Proposed class action against former Ottawa fertility doctor grows
Published Thursday, April 5, 2018 5:56PM EDT Last Updated Thursday, April 5, 2018 6:28PM EDT
A former Ottawa fertility doctor at the heart of a class action lawsuit is facing new accusations.
The law firm Nelligan O’Brien Payne filed a statement of claim in November 2016 , alleging Dr. Norman Barwin used his own sperm, and not those of the requested donors, to inseminate at least two women who used his services at the Broadview Fertility Clinic.
Now, the firm claims they’ve spoken with over 150 people who have used Barwin’s services, some dating back as far as 1978, when he worked at the Ottawa General Hospital’s fertility clinic. In a press release from the law firm, it is alleged there are nine more cases in which Barwin has been identified, through DNA testing, as the biological father of children who should have been conceived using either the male of the couple’s sperm, or the sperm of an anonymous donor.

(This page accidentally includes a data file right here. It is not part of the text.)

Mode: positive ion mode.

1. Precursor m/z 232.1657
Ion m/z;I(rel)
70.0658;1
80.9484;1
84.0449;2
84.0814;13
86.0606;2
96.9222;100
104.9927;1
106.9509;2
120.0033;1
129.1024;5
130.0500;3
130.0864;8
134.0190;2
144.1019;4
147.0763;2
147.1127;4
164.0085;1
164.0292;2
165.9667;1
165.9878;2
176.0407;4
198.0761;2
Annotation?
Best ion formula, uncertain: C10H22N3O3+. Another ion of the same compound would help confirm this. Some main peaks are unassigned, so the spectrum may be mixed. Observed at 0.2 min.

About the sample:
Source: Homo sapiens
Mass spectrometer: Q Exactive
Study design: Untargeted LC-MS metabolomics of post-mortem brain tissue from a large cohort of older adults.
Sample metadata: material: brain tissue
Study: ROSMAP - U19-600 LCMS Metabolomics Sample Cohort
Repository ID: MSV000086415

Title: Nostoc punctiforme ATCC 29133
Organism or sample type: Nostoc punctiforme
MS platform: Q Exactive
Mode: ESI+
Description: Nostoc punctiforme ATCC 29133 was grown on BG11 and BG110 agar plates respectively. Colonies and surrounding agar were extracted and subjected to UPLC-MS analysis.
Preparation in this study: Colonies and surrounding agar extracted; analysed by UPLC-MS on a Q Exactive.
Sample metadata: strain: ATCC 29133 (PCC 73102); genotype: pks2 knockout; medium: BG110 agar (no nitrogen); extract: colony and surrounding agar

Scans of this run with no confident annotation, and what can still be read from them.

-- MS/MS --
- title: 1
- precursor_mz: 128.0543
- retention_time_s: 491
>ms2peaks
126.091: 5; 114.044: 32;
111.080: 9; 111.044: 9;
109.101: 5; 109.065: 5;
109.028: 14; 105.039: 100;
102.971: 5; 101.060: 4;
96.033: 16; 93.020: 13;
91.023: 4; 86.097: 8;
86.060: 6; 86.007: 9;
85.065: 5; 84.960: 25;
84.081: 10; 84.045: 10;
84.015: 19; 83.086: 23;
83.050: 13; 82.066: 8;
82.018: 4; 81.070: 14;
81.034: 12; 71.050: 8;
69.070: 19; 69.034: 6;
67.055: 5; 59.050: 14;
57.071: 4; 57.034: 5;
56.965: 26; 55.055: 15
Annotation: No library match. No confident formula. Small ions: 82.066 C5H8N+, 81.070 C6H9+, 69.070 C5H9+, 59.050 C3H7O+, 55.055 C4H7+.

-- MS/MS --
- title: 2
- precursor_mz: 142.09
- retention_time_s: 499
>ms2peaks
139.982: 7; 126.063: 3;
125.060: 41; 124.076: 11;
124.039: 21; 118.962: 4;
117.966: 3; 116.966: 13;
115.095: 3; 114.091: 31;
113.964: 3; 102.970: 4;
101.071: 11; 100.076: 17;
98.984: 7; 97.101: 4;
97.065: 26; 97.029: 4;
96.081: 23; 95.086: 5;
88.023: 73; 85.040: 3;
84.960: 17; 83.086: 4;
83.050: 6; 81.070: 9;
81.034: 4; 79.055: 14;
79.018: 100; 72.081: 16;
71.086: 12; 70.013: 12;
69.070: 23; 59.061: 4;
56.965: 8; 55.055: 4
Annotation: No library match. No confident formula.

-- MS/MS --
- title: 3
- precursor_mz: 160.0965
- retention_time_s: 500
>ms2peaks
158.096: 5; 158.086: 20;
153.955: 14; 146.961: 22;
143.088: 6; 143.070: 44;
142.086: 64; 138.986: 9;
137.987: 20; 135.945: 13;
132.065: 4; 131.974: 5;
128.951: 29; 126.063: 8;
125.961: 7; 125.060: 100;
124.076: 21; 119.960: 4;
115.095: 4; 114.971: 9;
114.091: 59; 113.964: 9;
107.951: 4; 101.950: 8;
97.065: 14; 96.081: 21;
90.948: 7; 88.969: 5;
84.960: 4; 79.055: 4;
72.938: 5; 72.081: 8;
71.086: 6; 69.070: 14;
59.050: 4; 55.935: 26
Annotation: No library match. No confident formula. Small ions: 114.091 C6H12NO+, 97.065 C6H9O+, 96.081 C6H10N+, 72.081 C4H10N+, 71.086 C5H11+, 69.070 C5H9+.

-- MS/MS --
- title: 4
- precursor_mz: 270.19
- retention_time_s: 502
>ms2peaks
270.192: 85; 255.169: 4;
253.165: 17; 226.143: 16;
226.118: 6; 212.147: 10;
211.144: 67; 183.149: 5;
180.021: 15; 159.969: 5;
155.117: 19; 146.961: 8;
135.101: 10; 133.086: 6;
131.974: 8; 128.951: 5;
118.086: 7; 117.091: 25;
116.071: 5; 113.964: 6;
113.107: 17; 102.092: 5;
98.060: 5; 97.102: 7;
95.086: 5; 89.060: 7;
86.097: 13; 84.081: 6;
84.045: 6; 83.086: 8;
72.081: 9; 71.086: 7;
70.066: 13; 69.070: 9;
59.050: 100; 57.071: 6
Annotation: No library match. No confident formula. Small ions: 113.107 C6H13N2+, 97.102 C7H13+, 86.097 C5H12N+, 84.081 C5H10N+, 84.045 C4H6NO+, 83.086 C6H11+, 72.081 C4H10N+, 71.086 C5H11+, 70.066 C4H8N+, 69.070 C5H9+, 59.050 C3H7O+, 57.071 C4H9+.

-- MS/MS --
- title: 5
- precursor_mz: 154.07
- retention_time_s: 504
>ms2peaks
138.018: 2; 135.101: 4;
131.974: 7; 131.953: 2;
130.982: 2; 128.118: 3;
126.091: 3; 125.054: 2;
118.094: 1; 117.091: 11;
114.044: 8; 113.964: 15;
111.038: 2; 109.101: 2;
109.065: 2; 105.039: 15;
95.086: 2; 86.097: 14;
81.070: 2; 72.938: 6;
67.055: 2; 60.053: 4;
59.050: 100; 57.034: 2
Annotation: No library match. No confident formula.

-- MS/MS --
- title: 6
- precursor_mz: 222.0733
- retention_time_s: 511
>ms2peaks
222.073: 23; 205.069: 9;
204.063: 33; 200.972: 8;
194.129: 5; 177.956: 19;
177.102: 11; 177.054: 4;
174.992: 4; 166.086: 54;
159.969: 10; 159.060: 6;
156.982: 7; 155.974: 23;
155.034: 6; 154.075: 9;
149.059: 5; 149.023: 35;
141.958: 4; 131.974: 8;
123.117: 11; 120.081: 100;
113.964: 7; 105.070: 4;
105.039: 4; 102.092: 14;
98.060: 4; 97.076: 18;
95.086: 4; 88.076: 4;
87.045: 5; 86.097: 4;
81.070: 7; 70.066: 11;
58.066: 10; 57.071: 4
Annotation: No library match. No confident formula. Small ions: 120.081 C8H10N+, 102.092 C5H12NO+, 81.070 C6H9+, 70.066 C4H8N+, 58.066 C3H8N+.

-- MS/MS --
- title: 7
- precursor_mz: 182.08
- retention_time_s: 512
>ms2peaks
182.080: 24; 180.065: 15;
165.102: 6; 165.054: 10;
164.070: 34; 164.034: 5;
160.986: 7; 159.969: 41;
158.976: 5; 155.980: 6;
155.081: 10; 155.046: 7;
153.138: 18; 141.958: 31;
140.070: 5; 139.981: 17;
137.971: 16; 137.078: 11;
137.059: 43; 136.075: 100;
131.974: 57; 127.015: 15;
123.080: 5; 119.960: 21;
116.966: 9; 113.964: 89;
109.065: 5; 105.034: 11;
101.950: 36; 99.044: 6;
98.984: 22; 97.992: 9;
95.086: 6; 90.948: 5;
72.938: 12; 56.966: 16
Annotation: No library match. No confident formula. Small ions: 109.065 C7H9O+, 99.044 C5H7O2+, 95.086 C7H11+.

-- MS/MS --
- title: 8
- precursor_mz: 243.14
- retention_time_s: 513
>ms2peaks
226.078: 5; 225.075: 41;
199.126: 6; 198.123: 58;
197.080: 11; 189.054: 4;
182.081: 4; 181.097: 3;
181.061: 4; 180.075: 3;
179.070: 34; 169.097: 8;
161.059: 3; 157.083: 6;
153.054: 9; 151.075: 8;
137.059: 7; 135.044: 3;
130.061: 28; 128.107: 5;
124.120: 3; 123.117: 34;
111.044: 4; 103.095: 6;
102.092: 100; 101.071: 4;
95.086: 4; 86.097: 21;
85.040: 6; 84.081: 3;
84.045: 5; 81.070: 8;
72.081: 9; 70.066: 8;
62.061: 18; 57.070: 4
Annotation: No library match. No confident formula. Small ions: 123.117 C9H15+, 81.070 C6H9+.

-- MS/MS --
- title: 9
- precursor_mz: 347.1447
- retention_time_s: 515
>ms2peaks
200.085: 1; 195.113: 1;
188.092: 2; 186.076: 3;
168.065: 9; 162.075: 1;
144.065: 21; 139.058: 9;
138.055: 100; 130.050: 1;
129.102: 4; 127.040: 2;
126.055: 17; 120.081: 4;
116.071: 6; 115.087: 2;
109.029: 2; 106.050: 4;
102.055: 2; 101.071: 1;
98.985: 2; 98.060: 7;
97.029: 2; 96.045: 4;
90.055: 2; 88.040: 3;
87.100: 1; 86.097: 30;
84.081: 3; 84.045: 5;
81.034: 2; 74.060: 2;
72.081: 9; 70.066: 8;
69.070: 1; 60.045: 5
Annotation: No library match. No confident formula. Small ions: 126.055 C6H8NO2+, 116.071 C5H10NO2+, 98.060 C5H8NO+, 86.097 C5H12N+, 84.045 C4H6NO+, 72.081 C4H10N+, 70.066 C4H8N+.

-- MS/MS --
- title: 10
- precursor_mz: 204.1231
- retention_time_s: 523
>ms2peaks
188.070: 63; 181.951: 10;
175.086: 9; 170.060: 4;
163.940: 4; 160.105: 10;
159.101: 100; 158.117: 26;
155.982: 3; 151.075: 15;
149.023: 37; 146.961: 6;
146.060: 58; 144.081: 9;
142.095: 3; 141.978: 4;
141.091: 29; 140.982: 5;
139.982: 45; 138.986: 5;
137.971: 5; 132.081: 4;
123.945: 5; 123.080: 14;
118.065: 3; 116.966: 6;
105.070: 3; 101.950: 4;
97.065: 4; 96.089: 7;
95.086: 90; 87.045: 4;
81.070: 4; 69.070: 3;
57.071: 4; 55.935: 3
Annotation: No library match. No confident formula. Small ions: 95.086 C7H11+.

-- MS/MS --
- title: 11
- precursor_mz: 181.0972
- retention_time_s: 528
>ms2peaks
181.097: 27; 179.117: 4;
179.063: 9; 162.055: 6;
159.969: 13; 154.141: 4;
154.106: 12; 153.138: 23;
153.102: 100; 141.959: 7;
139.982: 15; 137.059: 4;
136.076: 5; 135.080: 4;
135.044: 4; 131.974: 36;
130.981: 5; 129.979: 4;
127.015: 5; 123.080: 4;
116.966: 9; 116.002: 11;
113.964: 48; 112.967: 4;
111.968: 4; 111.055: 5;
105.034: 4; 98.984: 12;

The firm also claims that they have identified 51 people whose DNA does not match the man intended to be their father. In 16 cases, the male parent requested his own sperm be used, but it was not. In 35 cases, specific anonymous donor sperm was requested, but the individuals may not be a biological match with the intended donor.
In all of these cases, the actual biological father of each person is unknown.
Nelligan O’Brien Payne also claims there are cases in which sperm stored with Barwin and transferred to other clinics was contaminated with another man’s sperm.
The firm has also been in touch with men who have stored their sperm with Barwin and are concerned that it may have been used to conceive children they don’t know about.
Nelligan O’Brien Payne says they are in the process of amending the statement of claim to include these new developments. None of the allegations against Dr. Barwin have been proven or tested in court and a judge has not yet officially certified the claim as a class action.
Barwin is no longer practicing, having resigned his license in 2014. He is also no longer a member of the Order of Canada, a distinction he had been awarded in 1997. In 2013, his license was suspended for two months after admitting to professional misconduct when three women were artificially inseminated with the wrong sperm.